Stories to make parks accessible to more kids
Thursday 30 March, 2017
Children on the autism spectrum are set to enjoy being in parks and nature more easily thanks to a new visitor resource at Serendip Sanctuary in Melbourne’s west.
Many would think a trip to the park and seeing Australia’s amazing wildlife would be an easy venture. However, for children on the autism spectrum, new experiences out of their routine can increase their anxiety levels and give them sensory overload.
Parks Victoria worked with Amaze, the peak body for people on the autism spectrum, to develop the new resource. Illustrated stories, known as ‘social scripts’, about the popular sanctuary are now available for the first time. Parents can go online and create a tailored story about the upcoming experience with photos of different aspects of the park and descriptions of what they will find there.
Children will see a variety of pictures and descriptions about wildlife, play equipment, and facilities such as a bird hide, the park entrance, picnic and toilet facilities. Becoming familiar with these experiences before a visit can make a huge difference for families.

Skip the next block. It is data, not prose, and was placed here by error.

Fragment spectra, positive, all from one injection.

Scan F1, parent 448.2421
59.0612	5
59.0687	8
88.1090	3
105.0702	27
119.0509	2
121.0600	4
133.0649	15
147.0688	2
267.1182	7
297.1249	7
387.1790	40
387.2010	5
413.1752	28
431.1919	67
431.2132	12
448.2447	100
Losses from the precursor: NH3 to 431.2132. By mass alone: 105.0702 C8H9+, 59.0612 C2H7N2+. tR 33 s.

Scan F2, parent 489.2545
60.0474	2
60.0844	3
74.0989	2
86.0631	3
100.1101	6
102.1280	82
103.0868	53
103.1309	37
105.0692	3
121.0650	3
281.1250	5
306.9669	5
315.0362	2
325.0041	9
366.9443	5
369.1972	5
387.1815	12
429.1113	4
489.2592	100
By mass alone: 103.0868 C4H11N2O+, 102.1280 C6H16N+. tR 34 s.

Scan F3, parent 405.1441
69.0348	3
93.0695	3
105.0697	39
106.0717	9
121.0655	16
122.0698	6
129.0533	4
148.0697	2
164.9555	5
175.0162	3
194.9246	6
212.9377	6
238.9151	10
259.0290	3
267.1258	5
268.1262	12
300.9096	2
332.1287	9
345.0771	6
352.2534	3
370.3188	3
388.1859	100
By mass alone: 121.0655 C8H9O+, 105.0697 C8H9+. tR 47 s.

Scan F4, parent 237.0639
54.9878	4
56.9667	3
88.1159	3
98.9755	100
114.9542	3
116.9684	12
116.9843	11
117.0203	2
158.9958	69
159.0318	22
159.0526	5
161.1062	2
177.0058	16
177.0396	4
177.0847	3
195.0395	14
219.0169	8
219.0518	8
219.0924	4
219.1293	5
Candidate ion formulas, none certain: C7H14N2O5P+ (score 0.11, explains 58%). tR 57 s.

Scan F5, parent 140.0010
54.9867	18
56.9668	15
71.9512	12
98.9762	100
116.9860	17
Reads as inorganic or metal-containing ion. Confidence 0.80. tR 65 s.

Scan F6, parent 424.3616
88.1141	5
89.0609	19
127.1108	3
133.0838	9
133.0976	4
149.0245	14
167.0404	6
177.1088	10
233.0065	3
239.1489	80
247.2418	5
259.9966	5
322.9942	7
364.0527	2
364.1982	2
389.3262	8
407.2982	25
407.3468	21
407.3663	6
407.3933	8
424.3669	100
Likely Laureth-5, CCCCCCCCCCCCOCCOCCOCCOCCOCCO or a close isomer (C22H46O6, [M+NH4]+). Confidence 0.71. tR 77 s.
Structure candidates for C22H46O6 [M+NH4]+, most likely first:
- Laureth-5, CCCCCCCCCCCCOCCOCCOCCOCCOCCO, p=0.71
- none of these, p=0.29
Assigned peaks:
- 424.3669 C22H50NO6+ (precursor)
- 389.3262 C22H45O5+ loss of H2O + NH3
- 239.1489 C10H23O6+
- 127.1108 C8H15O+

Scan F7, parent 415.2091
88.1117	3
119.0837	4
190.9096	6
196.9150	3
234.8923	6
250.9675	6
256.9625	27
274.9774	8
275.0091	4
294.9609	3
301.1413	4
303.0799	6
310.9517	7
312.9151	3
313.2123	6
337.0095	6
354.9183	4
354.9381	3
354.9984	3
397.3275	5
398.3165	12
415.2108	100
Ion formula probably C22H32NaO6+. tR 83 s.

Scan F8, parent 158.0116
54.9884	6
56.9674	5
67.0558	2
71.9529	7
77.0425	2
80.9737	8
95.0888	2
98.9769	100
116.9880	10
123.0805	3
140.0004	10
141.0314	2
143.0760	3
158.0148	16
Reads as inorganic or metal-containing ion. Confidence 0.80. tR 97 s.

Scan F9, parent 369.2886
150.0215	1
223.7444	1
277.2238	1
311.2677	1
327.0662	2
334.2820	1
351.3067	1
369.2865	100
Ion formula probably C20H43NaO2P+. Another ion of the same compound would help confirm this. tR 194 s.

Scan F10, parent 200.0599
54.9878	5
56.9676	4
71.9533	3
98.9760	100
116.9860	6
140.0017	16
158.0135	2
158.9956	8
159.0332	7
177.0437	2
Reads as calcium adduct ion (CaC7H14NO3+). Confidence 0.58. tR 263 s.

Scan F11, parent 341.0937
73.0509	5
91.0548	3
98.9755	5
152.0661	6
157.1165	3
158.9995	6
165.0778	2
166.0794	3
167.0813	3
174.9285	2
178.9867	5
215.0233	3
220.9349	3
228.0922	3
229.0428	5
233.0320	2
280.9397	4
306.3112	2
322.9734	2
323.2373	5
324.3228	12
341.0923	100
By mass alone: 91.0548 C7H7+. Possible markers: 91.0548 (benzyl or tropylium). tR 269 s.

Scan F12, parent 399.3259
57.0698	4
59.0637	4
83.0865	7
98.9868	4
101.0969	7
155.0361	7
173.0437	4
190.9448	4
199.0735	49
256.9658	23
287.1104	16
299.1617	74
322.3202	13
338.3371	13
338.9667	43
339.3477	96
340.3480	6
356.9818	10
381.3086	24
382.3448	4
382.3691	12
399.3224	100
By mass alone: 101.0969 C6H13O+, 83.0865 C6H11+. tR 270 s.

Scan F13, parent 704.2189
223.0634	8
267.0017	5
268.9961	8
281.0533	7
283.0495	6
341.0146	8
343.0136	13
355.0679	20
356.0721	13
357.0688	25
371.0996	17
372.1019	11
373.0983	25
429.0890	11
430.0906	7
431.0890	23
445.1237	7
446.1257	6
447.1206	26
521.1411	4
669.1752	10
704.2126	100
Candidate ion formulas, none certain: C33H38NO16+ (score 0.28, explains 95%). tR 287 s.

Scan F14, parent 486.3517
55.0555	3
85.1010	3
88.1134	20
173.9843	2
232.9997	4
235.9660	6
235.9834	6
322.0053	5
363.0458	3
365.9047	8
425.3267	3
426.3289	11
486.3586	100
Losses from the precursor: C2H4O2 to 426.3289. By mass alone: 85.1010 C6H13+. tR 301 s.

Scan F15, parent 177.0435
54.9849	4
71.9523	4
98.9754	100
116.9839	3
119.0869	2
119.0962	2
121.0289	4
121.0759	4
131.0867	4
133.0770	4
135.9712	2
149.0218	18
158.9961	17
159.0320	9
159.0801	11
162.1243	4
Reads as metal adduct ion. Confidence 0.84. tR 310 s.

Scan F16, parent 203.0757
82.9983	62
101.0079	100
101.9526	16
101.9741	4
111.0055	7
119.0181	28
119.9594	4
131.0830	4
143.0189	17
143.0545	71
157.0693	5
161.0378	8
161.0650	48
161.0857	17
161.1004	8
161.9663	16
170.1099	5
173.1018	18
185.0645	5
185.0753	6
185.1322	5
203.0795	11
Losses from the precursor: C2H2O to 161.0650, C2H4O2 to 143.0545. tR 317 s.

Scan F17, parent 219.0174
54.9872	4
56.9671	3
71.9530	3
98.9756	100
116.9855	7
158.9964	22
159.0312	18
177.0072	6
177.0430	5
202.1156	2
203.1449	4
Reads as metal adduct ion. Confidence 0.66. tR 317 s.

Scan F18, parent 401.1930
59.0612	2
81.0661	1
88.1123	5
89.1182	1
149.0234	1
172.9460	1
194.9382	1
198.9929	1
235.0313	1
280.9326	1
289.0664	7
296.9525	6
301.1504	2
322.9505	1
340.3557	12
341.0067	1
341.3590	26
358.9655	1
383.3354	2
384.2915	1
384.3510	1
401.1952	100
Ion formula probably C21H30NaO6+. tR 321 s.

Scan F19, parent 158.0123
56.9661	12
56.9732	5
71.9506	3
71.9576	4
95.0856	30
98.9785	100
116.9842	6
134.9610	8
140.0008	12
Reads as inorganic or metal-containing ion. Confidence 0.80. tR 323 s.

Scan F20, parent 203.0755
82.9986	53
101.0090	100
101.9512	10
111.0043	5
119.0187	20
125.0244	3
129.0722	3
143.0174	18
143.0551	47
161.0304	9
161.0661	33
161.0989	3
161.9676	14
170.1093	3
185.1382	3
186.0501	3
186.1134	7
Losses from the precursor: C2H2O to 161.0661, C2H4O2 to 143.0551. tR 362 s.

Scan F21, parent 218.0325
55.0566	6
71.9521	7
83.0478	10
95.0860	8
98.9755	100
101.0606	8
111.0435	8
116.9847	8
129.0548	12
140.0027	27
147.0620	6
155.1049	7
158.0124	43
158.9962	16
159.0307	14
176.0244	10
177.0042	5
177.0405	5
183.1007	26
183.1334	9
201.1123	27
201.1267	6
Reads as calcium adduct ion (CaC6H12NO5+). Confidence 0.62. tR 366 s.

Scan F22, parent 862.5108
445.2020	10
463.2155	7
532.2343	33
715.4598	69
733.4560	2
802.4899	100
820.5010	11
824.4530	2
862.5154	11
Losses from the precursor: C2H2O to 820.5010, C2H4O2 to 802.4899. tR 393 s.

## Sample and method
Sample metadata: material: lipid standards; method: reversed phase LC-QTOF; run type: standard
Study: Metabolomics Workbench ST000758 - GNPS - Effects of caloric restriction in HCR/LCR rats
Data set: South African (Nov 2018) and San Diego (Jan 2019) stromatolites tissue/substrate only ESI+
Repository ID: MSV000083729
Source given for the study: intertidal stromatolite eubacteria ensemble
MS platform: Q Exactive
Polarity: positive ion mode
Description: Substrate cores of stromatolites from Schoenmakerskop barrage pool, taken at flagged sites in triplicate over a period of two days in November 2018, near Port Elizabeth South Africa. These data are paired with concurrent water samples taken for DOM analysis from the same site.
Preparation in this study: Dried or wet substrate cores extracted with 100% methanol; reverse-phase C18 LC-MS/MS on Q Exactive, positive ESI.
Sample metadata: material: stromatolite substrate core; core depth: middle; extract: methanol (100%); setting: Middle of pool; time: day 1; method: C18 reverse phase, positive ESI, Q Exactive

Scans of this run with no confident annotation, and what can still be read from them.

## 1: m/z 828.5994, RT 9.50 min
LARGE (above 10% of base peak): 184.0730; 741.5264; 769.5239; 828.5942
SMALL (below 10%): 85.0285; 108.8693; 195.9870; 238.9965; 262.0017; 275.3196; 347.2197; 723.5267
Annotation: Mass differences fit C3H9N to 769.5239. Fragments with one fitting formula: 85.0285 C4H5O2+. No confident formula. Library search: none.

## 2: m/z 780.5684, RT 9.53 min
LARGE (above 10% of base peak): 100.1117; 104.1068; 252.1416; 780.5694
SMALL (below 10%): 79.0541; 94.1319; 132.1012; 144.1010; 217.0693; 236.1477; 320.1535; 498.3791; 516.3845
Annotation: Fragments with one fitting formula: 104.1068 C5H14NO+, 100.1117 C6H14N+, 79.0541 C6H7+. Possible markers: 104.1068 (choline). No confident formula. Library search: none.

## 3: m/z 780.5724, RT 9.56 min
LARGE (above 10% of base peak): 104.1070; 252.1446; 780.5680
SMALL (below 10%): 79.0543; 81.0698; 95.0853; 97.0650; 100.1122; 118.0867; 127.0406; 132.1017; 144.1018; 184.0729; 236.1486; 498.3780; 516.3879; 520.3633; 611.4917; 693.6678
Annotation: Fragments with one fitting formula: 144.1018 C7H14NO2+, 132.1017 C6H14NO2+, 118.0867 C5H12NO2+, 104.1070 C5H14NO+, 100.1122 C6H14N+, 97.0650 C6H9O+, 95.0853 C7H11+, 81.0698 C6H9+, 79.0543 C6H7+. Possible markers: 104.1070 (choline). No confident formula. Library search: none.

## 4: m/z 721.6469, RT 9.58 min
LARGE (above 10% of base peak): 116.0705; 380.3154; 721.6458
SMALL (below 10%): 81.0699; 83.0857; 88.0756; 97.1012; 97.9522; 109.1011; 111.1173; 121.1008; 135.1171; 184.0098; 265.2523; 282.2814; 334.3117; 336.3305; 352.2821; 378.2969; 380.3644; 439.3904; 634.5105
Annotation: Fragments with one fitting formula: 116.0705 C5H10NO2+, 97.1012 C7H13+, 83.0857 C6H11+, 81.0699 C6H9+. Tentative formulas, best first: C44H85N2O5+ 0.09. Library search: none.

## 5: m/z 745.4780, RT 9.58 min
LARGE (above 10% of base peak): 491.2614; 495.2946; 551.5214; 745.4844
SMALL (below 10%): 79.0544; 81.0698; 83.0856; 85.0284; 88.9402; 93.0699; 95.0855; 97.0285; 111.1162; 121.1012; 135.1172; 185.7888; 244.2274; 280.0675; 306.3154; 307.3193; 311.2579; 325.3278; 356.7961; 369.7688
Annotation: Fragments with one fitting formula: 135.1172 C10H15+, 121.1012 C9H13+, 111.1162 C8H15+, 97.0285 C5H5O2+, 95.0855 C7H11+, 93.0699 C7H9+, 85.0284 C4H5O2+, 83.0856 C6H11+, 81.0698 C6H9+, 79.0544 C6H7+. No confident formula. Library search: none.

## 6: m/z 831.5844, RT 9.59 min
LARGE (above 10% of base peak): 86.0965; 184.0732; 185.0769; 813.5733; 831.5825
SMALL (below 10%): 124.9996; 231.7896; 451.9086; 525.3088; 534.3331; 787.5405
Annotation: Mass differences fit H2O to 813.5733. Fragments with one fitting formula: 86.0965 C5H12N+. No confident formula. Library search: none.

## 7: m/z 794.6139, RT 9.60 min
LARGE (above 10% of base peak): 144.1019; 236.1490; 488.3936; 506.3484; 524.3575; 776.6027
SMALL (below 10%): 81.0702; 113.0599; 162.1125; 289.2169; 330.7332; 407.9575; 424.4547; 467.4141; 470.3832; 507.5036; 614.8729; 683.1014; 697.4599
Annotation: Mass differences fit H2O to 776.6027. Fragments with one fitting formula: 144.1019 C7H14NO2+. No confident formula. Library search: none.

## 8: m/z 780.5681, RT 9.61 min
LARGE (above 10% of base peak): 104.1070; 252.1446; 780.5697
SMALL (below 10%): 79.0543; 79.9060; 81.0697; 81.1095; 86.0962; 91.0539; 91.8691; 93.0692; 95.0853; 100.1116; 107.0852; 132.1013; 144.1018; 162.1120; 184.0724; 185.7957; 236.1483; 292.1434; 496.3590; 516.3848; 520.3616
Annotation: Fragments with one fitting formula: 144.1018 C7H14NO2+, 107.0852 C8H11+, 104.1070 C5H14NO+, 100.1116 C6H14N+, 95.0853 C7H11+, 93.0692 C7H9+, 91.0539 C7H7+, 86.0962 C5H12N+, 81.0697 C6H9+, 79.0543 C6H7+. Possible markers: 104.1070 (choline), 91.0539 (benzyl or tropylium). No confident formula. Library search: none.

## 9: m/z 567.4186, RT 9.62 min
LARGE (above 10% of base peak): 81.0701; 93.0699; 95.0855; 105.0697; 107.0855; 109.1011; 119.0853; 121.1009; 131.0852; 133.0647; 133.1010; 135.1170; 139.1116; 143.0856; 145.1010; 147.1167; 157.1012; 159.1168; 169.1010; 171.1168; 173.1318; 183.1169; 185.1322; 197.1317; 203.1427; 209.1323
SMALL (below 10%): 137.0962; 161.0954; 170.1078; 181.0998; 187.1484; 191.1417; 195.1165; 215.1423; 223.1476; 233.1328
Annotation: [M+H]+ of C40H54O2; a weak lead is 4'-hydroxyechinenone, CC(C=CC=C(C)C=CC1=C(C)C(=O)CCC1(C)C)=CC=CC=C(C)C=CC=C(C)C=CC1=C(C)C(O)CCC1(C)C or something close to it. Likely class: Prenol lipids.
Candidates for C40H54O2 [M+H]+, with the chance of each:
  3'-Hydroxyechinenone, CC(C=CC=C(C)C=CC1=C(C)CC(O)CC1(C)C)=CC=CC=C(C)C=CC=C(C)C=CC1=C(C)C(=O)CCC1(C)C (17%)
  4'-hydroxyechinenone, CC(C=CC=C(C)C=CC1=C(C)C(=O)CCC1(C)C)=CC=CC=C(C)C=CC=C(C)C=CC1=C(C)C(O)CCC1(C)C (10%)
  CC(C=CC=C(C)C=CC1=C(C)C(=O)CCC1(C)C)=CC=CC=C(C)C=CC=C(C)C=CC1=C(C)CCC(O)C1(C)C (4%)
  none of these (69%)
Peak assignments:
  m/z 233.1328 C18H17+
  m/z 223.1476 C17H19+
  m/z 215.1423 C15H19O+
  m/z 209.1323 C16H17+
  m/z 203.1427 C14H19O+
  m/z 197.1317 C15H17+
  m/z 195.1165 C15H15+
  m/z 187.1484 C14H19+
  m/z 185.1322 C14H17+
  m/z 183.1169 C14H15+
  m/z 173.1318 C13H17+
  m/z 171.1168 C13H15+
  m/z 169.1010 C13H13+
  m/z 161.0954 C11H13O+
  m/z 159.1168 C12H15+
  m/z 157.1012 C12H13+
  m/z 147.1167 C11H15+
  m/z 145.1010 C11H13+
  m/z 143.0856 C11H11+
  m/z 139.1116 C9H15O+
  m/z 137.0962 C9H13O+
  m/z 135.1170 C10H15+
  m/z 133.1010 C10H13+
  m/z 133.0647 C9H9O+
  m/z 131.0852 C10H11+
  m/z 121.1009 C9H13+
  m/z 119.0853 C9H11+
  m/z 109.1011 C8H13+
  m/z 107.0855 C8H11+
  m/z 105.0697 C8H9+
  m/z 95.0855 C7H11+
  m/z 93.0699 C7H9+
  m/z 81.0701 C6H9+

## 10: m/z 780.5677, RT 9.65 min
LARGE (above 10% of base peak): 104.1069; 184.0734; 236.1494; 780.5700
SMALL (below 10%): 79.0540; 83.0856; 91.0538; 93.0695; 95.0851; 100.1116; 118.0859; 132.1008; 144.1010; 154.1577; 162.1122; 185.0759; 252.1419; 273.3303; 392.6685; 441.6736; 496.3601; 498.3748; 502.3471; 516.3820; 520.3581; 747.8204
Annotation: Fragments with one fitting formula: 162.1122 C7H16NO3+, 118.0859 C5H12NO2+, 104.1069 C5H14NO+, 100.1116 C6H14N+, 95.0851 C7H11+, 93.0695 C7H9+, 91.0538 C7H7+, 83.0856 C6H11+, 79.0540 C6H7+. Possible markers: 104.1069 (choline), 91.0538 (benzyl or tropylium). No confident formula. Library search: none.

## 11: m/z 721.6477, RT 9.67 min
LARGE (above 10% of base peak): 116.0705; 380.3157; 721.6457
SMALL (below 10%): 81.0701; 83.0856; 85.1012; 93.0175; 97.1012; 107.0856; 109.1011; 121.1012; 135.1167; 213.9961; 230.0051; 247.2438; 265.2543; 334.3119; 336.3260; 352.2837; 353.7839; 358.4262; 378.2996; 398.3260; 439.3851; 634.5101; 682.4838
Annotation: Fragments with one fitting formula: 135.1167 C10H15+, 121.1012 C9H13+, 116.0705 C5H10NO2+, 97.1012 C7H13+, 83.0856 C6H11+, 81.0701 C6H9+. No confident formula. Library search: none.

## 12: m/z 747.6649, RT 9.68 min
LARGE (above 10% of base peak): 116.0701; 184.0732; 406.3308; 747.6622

Quotes attributable to Vanessa Wiggenraad, Parks Victoria Education Ranger:
“Parks Victoria is keen for kids of all abilities to experience the huge benefits of getting out into nature."
“Serendip Sanctuary is a great place for families to get close encounters with animals native to the Western Volcanic Plains such as kangaroos, Brolgas and Tiger Quolls. It is fantastic that this opportunity will now be easier for families who have children with autism."
“The social script makes a visit to the park less stressful for children with autism. It takes them through the most popular walk at the sanctuary where they can explore an underwater world in the Information Centre, test their kangaroo hopping skills, get close up to kangaroos and visit bird hides to spot hundreds of birds in wetlands.”
Quote attributable to Fiona Sharkie, CEO Amaze:
“Amaze is delighted to partner with Parks Victoria on their quest to improve the Serendip Sanctuary experience for children on the autism spectrum. Efforts such as this are greatly appreciated by families as they often make the difference between being able to visit a place like the Sanctuary or not."
"The new program follows a successful trial at Brimbank Park in Keilor East where the social scripts are proving popular with families."